Friday, 1 April 2016

A 'Naust'

Most of what little I know of archaeology has come through wandering across western Ardnamurchan, noticing something, and then trying to find out what it is. My 'discovery' of boat nausts is a good example.

This picture shows part of the beach below Torr na Moine, just to the west of Camas nan Geall. The beach is a naturally rocky beach and the sandy area to the right is the result of someone, perhaps many years ago, clearing the rocks to allow him/her to pull a boat up above the beach. It's an ideal place for a landing point as the rocky promontory to the right protects it from the worst gales, usually westerlies.

I had seen this pull-up place - it must have a technical name - several times before but what I hadn't noticed was that, on the land immediately above it, there's the clear outline of the rectangular stone base of a building, a boat-house where the boat was kept after it had been pulled up. The name for this is 'naust', 'noust' or 'noost', words which have a Norse derivation. A reconstruction of a Viking 'naust' can be seen here.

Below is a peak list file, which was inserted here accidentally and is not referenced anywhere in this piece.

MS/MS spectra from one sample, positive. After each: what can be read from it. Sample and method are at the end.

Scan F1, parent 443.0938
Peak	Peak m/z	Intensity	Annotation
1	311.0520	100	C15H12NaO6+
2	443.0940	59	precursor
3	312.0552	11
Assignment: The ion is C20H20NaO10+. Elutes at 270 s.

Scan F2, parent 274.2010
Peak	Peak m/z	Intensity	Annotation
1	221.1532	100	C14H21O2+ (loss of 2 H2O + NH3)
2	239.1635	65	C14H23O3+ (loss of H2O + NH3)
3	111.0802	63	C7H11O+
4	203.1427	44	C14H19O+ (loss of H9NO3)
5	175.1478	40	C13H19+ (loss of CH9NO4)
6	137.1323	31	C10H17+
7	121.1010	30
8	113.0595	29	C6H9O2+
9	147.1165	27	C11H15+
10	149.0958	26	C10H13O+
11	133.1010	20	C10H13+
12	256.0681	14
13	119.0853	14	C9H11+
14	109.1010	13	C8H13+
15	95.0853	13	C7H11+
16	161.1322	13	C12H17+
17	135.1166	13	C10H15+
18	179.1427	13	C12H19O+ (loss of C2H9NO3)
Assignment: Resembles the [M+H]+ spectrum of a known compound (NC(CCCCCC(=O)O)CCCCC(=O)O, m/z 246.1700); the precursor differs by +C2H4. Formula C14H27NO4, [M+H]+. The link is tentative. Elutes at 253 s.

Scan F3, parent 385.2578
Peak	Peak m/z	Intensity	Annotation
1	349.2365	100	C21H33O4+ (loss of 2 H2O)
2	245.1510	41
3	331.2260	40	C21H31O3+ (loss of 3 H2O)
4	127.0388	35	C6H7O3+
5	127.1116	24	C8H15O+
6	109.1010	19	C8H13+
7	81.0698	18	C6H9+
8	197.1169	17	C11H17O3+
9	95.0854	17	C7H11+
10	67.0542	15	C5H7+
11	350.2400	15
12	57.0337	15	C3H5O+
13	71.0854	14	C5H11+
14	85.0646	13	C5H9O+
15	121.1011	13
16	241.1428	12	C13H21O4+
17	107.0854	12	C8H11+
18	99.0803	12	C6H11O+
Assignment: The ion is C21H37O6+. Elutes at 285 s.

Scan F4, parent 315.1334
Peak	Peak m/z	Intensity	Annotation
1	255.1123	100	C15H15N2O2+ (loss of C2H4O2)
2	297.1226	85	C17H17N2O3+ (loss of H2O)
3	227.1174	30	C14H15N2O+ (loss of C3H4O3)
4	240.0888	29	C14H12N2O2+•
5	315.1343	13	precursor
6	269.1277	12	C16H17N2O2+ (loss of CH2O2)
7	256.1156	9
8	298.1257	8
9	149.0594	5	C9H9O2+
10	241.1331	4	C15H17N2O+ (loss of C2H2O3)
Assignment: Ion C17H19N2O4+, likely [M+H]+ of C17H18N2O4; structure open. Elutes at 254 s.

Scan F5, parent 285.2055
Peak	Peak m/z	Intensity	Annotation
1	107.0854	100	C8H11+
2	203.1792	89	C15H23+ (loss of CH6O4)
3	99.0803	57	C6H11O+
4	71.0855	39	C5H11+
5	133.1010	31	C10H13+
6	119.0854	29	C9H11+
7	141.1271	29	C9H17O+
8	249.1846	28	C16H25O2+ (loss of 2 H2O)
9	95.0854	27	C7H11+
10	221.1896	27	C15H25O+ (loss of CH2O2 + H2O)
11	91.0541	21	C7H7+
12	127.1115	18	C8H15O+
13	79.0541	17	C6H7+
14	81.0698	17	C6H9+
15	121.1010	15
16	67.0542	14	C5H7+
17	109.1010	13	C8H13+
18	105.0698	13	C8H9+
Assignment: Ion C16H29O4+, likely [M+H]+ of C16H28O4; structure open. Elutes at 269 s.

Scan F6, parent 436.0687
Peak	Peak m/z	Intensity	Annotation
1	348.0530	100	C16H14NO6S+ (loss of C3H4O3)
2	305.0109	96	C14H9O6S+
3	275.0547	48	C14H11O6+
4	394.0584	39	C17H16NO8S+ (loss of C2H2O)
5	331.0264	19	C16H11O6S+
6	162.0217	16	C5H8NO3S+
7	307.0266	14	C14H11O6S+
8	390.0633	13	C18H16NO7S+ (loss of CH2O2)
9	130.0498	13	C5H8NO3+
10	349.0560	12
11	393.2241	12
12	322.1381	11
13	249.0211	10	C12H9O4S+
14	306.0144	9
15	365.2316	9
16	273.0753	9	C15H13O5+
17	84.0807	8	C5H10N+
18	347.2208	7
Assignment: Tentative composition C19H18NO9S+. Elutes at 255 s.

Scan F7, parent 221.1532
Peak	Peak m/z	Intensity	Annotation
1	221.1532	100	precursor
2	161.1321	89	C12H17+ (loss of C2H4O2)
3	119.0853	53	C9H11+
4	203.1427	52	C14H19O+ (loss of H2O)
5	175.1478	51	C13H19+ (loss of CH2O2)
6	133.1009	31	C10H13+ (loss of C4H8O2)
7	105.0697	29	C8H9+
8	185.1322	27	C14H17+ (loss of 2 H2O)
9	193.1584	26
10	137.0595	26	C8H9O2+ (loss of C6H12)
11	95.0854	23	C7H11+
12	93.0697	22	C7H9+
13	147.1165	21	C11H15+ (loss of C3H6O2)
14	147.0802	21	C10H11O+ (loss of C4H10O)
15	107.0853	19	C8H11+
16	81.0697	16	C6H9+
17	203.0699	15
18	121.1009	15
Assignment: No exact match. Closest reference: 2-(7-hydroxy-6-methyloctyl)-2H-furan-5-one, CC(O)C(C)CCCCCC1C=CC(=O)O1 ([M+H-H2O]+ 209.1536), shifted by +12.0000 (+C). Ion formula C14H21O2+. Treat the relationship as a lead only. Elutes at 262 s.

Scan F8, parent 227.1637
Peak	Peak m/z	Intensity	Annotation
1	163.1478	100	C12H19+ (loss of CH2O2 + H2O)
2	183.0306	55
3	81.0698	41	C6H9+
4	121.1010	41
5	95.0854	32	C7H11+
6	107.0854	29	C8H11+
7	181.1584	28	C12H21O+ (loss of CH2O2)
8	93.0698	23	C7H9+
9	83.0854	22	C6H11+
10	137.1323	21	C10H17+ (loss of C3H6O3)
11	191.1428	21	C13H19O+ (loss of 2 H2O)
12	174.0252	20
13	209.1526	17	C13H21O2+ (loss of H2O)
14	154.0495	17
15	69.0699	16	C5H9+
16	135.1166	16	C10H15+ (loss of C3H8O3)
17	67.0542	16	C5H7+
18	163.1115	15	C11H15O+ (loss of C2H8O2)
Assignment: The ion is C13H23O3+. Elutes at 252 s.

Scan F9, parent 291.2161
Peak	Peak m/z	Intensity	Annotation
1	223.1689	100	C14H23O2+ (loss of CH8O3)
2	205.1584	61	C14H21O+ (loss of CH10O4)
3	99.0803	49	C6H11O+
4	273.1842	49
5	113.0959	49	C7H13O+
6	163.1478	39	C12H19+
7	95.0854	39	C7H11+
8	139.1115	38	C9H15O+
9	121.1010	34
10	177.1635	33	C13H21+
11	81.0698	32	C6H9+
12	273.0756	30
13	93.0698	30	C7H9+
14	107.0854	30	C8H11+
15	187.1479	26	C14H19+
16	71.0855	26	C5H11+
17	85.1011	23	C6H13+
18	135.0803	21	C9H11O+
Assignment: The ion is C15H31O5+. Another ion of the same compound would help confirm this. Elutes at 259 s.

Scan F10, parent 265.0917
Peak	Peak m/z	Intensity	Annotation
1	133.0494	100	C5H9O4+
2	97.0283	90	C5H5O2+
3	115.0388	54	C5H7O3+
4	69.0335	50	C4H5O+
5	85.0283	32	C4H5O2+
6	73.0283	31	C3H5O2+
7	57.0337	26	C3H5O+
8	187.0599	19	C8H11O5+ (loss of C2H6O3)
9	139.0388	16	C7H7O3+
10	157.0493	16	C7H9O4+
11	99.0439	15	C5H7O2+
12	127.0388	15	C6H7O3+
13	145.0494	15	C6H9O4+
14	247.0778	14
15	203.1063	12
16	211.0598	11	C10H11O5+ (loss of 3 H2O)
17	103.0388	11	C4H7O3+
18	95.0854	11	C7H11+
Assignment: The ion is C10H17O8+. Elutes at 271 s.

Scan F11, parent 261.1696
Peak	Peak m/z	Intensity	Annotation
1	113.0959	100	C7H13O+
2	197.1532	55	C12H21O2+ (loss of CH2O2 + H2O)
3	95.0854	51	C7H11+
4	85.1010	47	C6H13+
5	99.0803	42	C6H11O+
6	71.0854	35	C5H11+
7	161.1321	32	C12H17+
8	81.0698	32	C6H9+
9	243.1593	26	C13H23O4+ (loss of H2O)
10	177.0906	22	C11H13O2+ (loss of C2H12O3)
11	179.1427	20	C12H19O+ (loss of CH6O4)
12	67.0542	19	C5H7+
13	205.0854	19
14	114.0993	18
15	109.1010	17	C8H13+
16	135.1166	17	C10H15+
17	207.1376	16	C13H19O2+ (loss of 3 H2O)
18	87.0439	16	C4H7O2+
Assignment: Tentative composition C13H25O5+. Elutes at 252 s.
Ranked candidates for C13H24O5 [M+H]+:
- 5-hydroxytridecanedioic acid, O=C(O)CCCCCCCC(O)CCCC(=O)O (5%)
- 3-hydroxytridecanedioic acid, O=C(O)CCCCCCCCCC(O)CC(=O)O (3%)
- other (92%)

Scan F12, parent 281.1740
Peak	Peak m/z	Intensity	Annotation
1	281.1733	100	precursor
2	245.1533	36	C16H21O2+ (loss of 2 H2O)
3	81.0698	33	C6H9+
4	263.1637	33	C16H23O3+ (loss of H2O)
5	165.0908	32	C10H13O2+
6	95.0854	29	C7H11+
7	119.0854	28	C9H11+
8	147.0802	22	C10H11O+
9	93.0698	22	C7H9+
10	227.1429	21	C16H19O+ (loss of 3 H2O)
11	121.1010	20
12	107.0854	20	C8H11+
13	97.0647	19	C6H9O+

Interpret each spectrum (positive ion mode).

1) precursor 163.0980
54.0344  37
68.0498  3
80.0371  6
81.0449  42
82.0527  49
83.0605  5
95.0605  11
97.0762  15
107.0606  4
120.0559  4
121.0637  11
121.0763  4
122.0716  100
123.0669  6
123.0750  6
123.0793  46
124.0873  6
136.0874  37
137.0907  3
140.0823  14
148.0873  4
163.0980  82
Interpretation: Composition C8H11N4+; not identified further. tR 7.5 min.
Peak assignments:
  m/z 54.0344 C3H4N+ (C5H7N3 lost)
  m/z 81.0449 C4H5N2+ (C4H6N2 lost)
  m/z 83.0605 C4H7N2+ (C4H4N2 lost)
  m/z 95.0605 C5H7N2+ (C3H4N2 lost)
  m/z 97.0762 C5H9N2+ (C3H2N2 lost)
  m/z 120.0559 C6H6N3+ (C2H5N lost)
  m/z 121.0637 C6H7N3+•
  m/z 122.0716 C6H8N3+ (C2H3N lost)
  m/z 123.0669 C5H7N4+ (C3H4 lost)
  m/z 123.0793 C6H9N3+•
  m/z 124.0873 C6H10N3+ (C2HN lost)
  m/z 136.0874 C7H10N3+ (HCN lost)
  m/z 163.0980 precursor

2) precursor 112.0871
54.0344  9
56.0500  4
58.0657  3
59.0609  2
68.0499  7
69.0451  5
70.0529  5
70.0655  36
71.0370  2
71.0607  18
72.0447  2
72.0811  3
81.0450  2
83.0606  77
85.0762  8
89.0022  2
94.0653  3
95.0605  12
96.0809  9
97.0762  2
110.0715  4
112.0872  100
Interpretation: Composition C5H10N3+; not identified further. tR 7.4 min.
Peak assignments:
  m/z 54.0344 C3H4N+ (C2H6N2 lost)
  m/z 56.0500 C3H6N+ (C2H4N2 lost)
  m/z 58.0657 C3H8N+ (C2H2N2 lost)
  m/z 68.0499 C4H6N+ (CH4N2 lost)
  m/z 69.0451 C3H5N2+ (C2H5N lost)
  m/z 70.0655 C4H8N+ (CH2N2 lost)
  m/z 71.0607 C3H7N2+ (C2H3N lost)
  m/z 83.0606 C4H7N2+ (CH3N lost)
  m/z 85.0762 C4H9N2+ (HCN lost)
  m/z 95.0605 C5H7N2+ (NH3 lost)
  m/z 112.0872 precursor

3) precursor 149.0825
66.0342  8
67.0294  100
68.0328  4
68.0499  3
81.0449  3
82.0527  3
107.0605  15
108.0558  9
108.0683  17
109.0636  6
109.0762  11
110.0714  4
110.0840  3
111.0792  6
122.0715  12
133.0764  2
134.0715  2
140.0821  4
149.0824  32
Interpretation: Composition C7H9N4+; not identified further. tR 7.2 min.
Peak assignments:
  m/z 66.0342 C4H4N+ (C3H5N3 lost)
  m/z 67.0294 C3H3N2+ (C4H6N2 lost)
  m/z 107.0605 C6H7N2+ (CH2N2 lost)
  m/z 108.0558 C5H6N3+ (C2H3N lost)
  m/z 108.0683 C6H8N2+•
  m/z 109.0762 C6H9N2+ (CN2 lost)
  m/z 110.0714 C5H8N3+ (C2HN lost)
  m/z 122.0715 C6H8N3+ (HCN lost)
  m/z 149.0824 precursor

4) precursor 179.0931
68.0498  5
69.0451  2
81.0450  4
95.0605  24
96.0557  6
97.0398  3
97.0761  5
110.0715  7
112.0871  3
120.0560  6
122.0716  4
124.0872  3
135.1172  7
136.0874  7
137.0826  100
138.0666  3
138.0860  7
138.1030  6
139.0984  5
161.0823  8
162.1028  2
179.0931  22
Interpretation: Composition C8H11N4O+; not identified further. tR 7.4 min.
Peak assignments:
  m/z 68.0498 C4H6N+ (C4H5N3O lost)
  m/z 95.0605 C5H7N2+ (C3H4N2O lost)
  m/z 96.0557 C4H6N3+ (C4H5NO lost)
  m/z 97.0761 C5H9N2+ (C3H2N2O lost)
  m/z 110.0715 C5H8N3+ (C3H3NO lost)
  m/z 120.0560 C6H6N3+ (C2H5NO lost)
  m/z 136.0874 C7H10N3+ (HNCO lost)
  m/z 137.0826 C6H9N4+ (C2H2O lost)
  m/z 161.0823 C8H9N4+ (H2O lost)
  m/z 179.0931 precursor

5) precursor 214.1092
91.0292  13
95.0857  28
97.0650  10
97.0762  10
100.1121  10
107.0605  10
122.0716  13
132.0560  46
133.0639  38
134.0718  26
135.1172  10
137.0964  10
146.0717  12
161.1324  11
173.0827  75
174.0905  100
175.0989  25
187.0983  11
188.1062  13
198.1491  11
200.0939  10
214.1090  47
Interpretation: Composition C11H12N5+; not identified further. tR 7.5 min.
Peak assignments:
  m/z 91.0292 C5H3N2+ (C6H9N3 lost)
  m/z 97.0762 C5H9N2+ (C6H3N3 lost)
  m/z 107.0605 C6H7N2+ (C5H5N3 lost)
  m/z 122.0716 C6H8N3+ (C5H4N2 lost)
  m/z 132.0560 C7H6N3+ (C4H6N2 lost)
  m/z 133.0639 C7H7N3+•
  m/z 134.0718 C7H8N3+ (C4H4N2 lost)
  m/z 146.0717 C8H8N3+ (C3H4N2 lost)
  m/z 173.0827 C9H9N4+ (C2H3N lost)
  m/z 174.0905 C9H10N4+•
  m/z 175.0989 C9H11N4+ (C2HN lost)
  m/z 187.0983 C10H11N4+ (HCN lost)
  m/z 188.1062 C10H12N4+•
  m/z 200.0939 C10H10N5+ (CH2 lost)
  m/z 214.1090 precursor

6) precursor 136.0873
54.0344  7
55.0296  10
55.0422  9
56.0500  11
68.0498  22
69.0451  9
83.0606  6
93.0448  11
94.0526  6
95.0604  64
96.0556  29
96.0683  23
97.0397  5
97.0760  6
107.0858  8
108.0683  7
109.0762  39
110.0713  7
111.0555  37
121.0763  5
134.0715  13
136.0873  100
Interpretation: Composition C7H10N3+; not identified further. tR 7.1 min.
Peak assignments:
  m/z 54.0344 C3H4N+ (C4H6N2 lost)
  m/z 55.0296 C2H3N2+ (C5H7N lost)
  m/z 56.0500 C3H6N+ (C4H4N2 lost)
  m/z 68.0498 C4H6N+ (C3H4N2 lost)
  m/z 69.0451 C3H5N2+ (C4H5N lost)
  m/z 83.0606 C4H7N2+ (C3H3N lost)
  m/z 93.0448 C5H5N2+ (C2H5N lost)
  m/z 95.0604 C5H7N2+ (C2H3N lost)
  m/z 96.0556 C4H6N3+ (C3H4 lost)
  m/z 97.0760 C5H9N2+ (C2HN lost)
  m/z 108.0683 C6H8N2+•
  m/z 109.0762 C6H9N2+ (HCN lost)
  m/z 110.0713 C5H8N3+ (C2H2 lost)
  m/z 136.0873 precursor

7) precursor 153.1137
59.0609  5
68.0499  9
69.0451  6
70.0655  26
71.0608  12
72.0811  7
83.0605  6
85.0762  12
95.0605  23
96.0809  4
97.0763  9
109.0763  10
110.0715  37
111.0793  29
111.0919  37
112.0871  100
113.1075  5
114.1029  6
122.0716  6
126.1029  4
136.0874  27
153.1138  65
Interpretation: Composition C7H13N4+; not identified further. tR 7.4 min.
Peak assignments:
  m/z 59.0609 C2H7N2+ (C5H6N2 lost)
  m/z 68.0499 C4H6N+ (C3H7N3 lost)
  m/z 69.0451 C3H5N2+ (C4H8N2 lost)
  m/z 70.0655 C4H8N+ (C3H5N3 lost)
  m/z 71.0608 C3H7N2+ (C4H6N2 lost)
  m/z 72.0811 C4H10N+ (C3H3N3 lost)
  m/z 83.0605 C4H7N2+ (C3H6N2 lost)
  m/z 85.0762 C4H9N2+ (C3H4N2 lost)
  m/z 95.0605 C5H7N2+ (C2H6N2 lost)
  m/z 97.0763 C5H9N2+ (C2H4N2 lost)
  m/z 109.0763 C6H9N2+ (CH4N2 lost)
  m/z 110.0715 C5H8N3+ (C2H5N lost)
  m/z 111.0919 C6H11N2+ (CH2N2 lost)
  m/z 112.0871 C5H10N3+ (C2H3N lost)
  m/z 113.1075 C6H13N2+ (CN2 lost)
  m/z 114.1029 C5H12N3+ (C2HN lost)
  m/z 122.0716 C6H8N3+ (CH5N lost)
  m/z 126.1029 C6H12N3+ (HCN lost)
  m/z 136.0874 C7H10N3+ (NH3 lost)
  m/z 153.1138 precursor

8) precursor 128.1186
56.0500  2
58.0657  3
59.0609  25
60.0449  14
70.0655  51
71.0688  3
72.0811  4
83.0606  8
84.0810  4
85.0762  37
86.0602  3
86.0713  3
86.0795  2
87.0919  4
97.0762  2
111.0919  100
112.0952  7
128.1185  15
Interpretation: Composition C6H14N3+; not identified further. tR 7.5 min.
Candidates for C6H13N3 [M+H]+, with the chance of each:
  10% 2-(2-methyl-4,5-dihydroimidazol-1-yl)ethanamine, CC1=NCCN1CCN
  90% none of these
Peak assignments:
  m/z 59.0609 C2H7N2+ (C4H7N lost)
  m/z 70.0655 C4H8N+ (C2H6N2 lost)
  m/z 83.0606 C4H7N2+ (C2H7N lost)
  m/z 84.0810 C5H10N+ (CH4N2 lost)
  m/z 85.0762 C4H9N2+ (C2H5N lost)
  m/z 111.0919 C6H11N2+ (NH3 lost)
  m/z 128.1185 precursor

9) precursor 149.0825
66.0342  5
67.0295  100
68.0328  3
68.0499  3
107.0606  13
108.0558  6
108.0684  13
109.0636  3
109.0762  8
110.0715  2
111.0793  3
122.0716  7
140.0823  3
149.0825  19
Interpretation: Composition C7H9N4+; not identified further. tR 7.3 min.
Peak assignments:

In this picture of Camas nan Geall a similar 'pull-up place' can be seen on the left of the beach. It's protected on the seaward side by a line of large boulders which someone has manoeuvred into place, but there's no sign of a 'naust' on the foreshore behind it.

This building, along the Ormsaigbeg shore, is a boat house, tigh bata in Gaelic, but it could be called a naust. There are several other similar structures which are in less good condition.

The naust at Torr na Moine might be very old. By contrast, the ones along the Ormsaigbeg shore were built by the crofters since about 1828, when Ormsaigbeg was turned into a crofting township.

1 comment:

  1. Lovely image of Camas nan Geall. Identical in many ways to the ones I took just last week. I think we can all see why our long lost ancestors used it so regularly.